•  “Other/Undetermined” combined made up 47% of factors contributing to ignition in residential structure fires.
  •  “Other/Not Reported” made up 82% of home structure fire Equipment Involved in Ignition
  •  “Undetermined/Not Reported” made up 26% of Structure Fire Smoke Alarm Presence
  •  “Undetermined /Not Reported” made up 54% of Home Structure Fire Smoke Alarm Operation.

For the area of origin data, it is a major challenge to design education materials without being able to pinpoint the place where most residential fires start. NFIRS provides 98 options to choose from aside from “other” (see the table below). It would be much more effective to design education materials if we could use the data to show a specific room of origin as the most common room where residential structure fires begin.

We appreciate everyone’s diligence in providing meaningful NFIRS data. Analytics & Intelligence understands the immense effort, time, and energy that goes into providing quality data. Thank you for all your contributions.
Nominations open for 
Sparky Awards
T he OSFM is accepting nominations for the 2019 Golden and Silver Sparky Awards.

The Golden Sparky recognizes a fire service member or fire agency for outstanding achievement in fire prevention or public safety education.

The Silver Sparky recognizes a civilian or civilian agency for outstanding achievement in fire prevention or public safety education.

Nominations are open February 1 st -March 15 th. Please submit your completed  Sparky Nomination Form    with an explanation and examples of your nominee's achievements.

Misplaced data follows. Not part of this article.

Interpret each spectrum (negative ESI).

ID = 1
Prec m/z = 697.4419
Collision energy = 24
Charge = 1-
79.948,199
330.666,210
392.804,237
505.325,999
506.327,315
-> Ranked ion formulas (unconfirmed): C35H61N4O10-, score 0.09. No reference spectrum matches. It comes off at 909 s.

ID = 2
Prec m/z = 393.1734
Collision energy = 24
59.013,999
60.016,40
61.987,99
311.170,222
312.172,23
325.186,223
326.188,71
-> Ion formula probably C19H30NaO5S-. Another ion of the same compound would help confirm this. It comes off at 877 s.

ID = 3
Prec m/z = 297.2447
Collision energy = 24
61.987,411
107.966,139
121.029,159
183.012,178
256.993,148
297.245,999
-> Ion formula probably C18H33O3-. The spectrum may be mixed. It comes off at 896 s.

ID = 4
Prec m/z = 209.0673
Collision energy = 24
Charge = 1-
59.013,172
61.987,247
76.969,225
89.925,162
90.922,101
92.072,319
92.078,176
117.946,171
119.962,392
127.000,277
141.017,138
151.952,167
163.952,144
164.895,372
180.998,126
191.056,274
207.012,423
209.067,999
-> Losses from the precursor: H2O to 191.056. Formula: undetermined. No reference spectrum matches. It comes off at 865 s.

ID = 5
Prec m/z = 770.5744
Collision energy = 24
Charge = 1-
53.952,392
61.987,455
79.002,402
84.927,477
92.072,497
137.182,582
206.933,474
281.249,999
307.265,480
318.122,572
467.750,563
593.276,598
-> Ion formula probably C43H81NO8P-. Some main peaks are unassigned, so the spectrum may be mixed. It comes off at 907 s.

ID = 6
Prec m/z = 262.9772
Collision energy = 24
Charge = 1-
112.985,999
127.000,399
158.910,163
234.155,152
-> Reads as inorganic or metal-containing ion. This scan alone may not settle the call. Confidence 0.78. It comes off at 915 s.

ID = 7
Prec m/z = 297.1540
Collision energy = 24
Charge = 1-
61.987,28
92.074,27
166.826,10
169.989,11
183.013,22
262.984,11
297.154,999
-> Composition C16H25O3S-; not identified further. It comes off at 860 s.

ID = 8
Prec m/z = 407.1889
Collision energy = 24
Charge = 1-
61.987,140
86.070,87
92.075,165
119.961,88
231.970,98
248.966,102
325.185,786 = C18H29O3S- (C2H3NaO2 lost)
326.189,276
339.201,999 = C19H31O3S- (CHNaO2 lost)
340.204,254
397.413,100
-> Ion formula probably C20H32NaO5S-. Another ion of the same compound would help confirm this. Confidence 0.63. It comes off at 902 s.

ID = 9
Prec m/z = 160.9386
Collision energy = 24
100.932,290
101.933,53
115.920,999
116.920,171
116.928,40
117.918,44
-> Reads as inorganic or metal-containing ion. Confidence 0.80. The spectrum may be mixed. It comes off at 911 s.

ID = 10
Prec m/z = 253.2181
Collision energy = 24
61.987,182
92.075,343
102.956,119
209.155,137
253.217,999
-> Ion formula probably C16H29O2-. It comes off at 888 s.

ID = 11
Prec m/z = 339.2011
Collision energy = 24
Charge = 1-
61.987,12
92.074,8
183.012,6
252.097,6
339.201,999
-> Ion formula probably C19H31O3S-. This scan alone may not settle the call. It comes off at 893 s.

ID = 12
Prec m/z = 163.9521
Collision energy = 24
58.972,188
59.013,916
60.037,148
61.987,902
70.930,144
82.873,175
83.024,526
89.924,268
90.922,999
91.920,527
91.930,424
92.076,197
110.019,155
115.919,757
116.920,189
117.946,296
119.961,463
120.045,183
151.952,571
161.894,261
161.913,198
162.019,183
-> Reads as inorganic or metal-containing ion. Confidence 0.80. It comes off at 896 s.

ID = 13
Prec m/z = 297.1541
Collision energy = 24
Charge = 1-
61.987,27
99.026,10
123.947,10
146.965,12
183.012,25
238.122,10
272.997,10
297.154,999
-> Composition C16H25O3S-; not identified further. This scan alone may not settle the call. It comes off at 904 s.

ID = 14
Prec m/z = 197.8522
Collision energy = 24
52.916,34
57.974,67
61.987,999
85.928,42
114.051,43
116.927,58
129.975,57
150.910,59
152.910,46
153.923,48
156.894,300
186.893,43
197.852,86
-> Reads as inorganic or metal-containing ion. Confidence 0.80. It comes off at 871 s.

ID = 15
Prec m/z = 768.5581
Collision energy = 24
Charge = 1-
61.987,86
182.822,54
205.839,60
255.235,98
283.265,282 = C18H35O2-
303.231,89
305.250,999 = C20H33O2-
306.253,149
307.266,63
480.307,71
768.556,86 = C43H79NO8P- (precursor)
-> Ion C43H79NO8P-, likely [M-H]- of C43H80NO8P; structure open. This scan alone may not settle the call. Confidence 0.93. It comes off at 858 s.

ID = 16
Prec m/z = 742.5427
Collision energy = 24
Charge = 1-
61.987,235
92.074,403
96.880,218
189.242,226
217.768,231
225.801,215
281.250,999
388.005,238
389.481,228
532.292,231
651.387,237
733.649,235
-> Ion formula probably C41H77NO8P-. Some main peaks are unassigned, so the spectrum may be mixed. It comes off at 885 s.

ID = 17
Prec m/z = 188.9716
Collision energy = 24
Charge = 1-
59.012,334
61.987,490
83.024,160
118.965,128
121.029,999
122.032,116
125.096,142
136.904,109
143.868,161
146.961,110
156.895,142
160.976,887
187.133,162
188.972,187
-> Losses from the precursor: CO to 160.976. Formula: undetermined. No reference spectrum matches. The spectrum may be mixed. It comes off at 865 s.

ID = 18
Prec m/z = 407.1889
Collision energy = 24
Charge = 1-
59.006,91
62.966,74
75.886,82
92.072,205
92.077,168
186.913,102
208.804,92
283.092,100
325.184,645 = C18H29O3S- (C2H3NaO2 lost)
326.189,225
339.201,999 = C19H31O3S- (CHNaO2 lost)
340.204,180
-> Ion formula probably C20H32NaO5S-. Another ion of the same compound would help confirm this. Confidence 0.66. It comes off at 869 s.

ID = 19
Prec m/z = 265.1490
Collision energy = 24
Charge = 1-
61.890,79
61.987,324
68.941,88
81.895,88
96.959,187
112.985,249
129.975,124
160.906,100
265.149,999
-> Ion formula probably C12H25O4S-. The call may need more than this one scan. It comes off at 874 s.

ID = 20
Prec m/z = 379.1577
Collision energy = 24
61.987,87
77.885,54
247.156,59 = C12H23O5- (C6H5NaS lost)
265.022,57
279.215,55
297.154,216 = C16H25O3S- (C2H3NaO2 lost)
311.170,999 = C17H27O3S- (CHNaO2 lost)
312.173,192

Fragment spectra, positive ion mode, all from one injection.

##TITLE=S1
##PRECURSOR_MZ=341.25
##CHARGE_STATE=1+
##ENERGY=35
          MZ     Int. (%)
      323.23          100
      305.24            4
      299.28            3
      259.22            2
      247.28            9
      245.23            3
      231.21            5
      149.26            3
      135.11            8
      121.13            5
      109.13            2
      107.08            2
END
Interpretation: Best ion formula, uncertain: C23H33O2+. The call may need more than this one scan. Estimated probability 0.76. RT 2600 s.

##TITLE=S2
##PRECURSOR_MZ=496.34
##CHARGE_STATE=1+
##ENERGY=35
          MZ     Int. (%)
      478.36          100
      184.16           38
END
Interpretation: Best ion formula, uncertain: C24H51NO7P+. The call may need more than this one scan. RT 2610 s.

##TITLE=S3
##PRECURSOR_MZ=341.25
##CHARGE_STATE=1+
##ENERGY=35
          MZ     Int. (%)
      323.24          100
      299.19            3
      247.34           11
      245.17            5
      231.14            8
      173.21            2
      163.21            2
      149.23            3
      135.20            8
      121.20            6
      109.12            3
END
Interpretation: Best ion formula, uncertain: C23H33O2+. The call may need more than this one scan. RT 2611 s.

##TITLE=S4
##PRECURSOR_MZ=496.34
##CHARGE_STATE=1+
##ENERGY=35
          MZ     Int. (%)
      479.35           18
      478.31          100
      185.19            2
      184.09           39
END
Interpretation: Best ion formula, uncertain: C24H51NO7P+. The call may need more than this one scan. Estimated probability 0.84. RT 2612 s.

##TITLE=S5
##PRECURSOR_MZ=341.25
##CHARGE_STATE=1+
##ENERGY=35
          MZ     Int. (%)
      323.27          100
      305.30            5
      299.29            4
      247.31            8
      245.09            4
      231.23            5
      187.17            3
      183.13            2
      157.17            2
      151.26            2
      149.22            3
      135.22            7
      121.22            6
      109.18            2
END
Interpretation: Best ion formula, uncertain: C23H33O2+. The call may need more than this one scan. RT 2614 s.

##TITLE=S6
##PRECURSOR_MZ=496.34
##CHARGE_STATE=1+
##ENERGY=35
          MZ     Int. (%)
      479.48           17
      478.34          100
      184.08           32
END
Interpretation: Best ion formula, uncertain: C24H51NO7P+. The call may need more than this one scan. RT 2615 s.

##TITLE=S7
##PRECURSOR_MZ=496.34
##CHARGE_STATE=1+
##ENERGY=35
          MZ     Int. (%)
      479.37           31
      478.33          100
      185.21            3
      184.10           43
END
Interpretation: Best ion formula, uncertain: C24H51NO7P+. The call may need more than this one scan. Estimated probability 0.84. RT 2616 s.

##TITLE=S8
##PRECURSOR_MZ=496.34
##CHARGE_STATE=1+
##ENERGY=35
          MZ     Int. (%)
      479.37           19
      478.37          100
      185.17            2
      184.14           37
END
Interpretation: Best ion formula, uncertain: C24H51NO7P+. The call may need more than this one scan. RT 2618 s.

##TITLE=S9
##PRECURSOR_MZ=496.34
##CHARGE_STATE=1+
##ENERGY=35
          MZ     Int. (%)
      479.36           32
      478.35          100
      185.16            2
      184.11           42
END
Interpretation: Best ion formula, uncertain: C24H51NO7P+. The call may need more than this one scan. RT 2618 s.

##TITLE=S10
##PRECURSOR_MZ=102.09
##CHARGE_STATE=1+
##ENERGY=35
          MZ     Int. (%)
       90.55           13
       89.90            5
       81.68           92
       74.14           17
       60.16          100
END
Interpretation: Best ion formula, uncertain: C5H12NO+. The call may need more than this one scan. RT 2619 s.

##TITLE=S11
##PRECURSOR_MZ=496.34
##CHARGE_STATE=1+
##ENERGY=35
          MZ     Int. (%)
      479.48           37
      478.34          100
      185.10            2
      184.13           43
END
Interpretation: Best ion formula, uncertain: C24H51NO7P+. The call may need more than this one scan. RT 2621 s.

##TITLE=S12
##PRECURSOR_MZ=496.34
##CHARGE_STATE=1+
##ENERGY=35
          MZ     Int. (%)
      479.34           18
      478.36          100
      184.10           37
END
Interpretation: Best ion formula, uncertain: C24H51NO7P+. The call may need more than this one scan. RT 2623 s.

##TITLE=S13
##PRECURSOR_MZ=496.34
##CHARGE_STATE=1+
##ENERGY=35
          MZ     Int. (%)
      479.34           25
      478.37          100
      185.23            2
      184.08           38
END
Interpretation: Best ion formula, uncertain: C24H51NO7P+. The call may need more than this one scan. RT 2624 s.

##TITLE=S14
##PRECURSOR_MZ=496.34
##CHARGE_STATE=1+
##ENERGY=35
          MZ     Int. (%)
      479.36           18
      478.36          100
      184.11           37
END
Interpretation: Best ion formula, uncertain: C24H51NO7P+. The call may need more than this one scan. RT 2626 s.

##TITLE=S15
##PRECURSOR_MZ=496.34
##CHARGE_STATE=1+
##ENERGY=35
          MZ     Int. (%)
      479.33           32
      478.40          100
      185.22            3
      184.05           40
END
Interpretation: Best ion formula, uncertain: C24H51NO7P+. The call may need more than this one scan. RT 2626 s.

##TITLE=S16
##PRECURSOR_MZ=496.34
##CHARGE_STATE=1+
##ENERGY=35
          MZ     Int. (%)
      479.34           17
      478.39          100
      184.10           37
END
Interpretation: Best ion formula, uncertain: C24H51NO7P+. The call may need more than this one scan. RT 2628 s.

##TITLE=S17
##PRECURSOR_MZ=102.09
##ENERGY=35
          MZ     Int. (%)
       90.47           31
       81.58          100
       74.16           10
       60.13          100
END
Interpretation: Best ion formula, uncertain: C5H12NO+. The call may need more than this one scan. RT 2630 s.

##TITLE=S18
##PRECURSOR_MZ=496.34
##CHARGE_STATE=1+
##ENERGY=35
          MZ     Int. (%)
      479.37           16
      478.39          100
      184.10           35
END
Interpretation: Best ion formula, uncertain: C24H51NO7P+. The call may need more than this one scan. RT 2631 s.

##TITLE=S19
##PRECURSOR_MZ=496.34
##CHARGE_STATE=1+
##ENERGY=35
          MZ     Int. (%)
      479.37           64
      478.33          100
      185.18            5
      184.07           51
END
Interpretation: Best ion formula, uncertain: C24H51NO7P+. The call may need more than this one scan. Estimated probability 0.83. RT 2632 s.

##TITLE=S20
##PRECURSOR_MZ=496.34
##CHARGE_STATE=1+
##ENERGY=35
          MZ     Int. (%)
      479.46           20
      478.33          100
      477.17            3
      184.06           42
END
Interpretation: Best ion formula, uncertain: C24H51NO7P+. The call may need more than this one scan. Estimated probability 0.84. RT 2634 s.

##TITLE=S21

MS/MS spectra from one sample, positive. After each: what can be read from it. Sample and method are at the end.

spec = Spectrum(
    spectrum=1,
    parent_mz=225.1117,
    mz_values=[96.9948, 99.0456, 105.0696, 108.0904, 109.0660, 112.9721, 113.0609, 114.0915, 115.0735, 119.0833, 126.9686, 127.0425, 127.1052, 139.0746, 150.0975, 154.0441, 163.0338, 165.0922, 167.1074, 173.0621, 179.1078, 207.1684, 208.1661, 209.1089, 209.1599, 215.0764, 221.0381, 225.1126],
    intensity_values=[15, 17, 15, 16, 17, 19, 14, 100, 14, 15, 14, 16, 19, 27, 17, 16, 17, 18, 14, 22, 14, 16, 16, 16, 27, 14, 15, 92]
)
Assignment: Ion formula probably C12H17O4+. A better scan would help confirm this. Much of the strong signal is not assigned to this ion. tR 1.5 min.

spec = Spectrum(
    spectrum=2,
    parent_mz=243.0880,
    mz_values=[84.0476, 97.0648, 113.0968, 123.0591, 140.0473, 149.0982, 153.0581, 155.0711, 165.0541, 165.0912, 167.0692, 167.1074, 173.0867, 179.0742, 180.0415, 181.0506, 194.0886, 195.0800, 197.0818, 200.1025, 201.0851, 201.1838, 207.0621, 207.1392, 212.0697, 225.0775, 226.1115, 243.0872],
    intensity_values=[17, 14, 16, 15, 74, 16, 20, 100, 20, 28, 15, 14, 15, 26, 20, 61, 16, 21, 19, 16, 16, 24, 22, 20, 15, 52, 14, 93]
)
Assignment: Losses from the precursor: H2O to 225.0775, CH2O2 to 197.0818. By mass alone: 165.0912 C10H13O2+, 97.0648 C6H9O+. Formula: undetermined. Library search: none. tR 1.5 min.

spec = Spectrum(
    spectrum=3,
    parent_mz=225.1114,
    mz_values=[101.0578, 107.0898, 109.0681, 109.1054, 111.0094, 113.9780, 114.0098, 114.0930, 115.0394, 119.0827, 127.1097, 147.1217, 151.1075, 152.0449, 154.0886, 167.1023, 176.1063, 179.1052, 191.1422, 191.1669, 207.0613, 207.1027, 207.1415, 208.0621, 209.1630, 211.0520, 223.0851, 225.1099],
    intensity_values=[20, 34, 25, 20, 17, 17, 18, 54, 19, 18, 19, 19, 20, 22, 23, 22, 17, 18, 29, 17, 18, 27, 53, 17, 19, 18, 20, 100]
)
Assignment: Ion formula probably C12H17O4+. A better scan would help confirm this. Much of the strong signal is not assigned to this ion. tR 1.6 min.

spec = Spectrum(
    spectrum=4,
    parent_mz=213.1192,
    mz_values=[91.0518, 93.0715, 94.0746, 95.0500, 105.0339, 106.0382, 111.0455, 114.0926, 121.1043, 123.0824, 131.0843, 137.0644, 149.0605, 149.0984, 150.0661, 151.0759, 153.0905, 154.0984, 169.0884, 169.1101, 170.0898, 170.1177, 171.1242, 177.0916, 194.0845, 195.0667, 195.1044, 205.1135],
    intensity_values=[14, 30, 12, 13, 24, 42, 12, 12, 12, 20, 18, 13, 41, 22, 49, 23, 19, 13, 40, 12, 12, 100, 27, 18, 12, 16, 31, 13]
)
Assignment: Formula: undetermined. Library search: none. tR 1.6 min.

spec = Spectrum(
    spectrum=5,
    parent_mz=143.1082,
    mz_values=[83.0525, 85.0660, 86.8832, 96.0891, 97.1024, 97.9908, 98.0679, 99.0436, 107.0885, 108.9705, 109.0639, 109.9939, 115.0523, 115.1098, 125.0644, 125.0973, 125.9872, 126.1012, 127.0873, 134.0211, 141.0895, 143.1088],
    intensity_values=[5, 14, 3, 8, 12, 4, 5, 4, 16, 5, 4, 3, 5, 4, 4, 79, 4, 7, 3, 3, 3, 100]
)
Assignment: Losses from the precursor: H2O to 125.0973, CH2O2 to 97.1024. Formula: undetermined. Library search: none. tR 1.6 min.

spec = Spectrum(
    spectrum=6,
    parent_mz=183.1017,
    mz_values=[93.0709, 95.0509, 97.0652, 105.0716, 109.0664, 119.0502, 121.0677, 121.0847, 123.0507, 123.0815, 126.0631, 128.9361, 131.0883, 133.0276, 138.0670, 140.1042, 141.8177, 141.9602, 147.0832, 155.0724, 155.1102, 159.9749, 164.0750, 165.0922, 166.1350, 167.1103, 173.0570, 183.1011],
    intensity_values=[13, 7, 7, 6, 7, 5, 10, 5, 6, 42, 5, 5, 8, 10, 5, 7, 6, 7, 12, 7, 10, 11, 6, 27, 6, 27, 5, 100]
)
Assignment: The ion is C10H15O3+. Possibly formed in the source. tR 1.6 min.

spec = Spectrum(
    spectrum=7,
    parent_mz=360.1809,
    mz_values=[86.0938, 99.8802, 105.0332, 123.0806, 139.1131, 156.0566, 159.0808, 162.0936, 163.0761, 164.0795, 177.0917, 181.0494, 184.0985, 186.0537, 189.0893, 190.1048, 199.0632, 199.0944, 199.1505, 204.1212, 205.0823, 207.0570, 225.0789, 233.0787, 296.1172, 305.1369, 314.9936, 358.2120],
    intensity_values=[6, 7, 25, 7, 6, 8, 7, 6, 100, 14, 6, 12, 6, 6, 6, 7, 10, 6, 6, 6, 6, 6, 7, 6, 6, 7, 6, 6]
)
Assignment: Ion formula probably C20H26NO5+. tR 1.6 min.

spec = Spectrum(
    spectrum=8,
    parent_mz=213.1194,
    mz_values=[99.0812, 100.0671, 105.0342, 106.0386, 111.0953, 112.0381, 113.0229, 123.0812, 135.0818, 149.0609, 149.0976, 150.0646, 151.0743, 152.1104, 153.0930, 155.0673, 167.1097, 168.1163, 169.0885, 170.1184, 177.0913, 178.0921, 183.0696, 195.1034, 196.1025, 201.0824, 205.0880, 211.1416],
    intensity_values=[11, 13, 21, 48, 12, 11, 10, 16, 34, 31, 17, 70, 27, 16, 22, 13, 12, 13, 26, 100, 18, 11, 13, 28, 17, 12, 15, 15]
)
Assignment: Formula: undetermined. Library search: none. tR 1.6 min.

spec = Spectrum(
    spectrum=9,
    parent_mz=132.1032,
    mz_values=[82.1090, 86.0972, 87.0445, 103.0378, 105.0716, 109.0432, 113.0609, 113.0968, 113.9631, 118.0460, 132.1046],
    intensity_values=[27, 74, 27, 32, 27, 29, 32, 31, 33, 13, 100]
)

For more information, contact Sally Cravinho at 503-934-8205 or  sally.cravinho@state.or.us

Competency Recognition Program 
The Office of State Fire Marshal held a Competency Recognition stakeholder meeting in November to propose amendments to the Competency Recognition Program. Since that time, the OSFM has shaped plans to move forward with amending competency levels, updating and creating new curriculum, expanding access to learning, and for the tracking and maintenance of training records.

Currently, we have begun revising the Authorities and Responsibilities course (previously Fire & Life Safety Awareness I) and anticipate completion in March. Revisions and creation of remaining classes will begin in March, and will be completed intermittently over the course of this year. 
What’s Next: Monthly updates will be provided to stakeholders, and we will work with a focus group for alpha and beta testing and direction as curriculum is developed. We will begin a formal rulemaking process later in the year. If you wish to receive monthly updates, please email valerie.abrahamson@state.or.us to be added to a notification list.

We are excited for the future of the Competency Recognition Program and would like to recognize the support of the fire service in providing guidance and encouragement.

Please note: Any changes to the Competency Recognition Program will not be final until we have acceptance from our stakeholder group and a formal rulemaking process has occurred.
Fire & Life Safety Services Division quick facts
Fire and Life Safety Services Division
Quick Facts :

The Field Operations Unit, consisting of 2 Supervisors and 13 Deputy State Fire Marshals (DSFM’s), traveled over 240,000 miles during 2018 in response to fire and life safety inspections, and fire investigations throughout these districts. 

  • The DSFMs complete access and water supply plan reviews and deliver training to Oregon Fire Service.